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Volcano's collapse prompts evacuation

CHILE'S Chaiten volcano, which erupted spectacularly last year, spewed a vast cloud of ash as well as gas and molten rock on Thursday in a partial collapse of its cone, prompting a fresh evacuation.

Television footage showed a cloud of ash billowing into the sky over the town of Chaiten, which lies about 10 kilometers from the crater.

Authorities evacuated 160 people from the area.

Around 7,000 nearby residents were evacuated last year after the volcano, dormant for thousands of years, erupted. The government is planning to relocate the town.

Officials from Chile's national emergency office, Onemi, flew over the volcano and saw a kilometer-long crack in the cone of ash that has steadily grown in the crater, part of which has collapsed.

"Large quantities of gases and pyroclastic material were observed," Onemi said in a statement, adding that rains in the area combined with the ash could cause flooding.

However, while there was a large volume of ash, there has been none of the earth tremors or groaning sounds that accompanied the initial eruption last year.

Interior Minister Edmundo Perez Yoma ordered all government personnel out of the area, and called on around 30 to 40 civilians who refuse to leave to follow suit.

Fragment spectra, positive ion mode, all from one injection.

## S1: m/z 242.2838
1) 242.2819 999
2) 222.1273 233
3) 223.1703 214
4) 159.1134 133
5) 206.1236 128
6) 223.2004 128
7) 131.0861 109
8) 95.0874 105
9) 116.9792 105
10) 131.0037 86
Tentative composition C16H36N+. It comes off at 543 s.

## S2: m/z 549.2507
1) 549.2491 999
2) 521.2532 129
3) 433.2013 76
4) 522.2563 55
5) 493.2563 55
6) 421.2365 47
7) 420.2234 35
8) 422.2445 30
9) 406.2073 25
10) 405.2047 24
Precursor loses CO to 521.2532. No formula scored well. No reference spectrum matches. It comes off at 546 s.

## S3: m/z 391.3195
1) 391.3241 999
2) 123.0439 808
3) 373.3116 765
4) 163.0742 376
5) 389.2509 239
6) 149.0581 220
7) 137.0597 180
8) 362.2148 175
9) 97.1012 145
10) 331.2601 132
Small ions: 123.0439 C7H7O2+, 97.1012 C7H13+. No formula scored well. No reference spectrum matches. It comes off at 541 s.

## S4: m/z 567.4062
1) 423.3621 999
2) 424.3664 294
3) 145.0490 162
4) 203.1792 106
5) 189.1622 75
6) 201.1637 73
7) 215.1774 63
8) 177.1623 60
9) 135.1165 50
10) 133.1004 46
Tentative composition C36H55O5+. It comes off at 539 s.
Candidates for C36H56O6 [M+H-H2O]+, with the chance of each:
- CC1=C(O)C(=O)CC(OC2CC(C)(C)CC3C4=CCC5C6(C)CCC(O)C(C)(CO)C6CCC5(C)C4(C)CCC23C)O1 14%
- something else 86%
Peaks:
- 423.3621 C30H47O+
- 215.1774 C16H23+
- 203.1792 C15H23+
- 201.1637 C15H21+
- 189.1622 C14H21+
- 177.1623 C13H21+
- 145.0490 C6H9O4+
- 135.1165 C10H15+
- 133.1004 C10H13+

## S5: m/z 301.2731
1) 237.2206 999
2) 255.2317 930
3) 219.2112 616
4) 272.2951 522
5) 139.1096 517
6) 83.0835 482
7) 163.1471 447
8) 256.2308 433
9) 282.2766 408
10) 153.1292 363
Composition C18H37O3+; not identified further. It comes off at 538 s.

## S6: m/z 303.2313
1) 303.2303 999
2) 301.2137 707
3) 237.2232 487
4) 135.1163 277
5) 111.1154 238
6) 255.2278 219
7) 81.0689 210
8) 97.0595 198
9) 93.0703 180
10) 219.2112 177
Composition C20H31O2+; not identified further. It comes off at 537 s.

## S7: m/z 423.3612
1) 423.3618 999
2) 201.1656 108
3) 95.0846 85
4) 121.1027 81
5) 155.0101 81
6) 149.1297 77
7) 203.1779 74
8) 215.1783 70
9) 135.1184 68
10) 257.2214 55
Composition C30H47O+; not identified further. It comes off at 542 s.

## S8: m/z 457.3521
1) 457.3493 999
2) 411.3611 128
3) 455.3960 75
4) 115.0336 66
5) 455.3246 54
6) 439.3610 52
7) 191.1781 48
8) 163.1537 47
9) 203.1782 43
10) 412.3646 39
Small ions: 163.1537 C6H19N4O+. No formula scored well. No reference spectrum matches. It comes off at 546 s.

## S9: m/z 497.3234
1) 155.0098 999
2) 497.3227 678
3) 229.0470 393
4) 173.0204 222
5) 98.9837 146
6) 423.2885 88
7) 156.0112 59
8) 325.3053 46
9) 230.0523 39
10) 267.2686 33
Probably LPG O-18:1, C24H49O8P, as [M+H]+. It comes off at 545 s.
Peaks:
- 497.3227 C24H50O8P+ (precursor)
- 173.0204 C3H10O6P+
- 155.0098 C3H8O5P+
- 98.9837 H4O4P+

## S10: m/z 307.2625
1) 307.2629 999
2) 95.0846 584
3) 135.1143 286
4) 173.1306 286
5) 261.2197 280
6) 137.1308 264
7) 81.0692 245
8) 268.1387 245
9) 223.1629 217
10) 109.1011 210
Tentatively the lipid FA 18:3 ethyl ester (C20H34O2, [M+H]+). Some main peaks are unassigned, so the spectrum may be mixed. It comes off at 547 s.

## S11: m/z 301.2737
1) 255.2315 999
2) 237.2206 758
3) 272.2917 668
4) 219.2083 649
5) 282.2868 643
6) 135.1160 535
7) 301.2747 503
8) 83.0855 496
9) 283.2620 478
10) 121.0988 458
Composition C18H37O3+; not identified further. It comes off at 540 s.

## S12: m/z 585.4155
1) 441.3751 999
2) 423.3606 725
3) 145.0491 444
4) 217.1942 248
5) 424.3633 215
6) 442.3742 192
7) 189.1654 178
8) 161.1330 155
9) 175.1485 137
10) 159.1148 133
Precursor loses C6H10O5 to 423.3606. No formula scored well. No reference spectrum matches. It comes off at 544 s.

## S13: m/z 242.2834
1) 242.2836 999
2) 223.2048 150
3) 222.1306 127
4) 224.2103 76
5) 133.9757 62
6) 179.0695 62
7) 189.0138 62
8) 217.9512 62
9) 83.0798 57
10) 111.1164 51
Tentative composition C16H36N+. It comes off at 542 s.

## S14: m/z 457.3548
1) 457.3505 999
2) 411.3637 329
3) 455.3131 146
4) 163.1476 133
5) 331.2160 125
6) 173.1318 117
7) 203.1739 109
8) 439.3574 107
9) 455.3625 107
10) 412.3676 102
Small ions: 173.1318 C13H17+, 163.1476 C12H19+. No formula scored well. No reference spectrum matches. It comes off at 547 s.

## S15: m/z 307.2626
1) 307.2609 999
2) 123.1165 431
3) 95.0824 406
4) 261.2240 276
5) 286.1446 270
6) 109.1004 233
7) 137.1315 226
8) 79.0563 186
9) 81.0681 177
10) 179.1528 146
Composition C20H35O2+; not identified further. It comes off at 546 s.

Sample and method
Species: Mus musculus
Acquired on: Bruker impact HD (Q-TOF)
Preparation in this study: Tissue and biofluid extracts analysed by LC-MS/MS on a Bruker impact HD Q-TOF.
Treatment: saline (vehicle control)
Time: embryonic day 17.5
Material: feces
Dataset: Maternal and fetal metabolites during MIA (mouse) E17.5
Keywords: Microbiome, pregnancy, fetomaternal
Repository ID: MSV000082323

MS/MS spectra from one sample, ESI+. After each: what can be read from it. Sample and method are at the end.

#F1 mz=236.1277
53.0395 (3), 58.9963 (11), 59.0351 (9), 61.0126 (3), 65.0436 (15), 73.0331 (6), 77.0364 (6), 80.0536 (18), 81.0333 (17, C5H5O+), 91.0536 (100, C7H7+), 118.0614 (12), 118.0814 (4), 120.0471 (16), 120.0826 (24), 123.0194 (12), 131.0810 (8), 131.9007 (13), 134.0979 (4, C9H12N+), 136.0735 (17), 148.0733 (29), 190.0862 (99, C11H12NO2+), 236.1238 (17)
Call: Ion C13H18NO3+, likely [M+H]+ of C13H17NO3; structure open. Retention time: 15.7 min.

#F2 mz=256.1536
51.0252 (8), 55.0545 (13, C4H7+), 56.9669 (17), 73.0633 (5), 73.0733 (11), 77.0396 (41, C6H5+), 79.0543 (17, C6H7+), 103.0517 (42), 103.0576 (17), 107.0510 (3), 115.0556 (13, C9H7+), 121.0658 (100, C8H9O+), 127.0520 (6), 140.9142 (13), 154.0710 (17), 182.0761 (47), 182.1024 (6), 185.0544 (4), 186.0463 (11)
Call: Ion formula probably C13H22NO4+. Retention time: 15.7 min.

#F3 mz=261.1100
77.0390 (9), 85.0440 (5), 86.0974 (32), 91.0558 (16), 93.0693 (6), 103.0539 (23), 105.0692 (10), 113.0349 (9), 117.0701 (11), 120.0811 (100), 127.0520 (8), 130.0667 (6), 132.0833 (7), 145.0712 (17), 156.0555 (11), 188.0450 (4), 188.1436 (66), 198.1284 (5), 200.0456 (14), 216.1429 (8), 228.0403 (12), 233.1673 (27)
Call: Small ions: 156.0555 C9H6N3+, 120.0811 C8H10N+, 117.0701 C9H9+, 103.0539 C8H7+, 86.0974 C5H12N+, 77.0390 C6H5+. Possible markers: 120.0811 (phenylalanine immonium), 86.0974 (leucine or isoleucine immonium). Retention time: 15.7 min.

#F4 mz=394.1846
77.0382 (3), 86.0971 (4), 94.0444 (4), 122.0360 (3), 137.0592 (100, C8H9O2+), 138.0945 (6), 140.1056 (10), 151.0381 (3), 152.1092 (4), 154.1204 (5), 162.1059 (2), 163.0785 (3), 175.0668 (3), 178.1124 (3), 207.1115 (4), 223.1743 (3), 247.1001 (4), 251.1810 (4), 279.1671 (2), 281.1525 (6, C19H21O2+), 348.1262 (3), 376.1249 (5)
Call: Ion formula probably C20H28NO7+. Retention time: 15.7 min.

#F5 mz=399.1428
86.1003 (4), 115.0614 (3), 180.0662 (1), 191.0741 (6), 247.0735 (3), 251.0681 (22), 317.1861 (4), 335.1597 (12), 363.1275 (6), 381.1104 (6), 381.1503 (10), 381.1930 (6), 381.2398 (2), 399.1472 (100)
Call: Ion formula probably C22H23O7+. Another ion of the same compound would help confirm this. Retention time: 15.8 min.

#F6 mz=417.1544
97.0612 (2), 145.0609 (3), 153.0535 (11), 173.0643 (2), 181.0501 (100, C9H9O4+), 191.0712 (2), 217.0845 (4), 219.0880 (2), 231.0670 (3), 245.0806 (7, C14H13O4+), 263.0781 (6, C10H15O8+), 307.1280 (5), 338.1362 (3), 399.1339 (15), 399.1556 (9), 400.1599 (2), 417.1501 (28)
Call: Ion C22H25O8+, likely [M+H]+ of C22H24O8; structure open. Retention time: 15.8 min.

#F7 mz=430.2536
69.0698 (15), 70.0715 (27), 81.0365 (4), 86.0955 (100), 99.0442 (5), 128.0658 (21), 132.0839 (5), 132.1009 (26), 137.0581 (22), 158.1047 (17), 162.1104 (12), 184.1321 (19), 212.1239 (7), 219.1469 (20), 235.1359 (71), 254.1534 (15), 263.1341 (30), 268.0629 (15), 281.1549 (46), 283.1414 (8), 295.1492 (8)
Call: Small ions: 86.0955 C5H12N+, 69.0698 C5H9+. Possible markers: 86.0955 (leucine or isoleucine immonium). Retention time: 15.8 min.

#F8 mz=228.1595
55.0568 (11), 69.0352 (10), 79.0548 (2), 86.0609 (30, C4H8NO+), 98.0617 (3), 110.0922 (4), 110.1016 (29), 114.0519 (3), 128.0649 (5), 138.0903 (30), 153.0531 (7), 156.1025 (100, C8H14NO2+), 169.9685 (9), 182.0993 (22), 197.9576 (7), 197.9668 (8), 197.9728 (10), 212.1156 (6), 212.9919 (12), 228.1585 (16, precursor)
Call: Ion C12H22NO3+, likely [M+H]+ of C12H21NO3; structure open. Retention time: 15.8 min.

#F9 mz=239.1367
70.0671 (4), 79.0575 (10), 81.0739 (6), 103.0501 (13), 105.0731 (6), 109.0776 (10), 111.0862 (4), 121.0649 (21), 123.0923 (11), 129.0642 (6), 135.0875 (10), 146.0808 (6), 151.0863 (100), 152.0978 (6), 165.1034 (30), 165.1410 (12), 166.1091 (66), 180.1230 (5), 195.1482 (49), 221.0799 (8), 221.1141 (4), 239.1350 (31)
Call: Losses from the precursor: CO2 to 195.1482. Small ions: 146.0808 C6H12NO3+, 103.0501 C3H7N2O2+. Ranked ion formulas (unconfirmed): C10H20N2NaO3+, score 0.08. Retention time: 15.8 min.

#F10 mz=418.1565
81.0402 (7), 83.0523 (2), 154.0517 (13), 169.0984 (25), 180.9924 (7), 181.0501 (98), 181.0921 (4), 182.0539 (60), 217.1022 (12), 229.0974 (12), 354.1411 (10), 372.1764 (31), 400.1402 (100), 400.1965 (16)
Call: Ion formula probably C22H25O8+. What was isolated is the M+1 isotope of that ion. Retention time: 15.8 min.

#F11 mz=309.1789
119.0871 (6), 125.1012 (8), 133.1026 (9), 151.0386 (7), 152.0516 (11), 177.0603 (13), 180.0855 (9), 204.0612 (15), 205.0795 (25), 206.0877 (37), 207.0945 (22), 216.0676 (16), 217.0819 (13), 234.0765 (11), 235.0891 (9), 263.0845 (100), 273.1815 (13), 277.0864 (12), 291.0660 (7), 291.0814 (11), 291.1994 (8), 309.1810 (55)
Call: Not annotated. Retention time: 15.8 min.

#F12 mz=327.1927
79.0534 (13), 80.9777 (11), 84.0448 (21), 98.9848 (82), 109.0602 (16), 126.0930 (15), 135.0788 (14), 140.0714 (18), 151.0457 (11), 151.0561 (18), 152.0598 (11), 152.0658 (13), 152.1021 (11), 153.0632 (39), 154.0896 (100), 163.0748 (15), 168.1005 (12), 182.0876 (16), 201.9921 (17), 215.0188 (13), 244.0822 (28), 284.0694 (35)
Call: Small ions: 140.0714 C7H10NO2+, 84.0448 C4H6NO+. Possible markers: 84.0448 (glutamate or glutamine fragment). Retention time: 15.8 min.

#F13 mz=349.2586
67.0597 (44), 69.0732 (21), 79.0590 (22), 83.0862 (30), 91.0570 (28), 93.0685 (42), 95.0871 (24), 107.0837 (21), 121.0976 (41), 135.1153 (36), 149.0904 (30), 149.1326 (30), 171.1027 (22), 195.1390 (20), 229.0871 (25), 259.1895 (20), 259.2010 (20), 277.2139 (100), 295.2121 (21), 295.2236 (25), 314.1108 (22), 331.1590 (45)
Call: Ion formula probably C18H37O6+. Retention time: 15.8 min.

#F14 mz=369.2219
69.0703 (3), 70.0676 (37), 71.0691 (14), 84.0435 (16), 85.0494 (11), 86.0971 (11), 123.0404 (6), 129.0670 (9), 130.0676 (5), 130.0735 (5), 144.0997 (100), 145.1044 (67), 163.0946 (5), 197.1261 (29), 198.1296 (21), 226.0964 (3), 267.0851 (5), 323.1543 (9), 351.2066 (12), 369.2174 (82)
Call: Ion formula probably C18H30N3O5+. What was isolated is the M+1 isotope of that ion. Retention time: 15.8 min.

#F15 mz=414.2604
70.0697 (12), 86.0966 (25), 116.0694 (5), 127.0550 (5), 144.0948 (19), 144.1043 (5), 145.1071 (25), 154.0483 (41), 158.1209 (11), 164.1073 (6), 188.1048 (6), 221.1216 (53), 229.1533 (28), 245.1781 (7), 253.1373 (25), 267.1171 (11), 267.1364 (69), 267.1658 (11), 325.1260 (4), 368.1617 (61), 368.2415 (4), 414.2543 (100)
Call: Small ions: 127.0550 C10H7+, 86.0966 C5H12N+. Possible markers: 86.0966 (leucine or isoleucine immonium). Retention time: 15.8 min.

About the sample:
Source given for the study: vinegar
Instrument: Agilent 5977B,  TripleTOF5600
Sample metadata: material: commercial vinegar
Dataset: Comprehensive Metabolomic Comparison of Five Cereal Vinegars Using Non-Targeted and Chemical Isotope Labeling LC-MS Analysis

"It is dangerous to stay in the area. They must leave," he said. "It is completely irresponsible to keep living in the town."

"If they insist on staying there, they do so at their own risk," he added. "We can't keep risking public money or the lives of public workers to protect a few who don't want to face reality."

The government insists on moving the town. But some residents vow to stay put.

Emergency officials are exasperated. "We have repeatedly said there is a red alert and that people should not be there, and if that had been respected, then police would not be evacuating people," an Onemi official said.

He said the volcano has been in a permanent state of eruption since May last year, when a cloud of debris soared 32 kilometers into the air. The cloud was kept aloft for weeks by the pressure of constant eruptions, covering towns in neighboring Argentina with volcanic ash.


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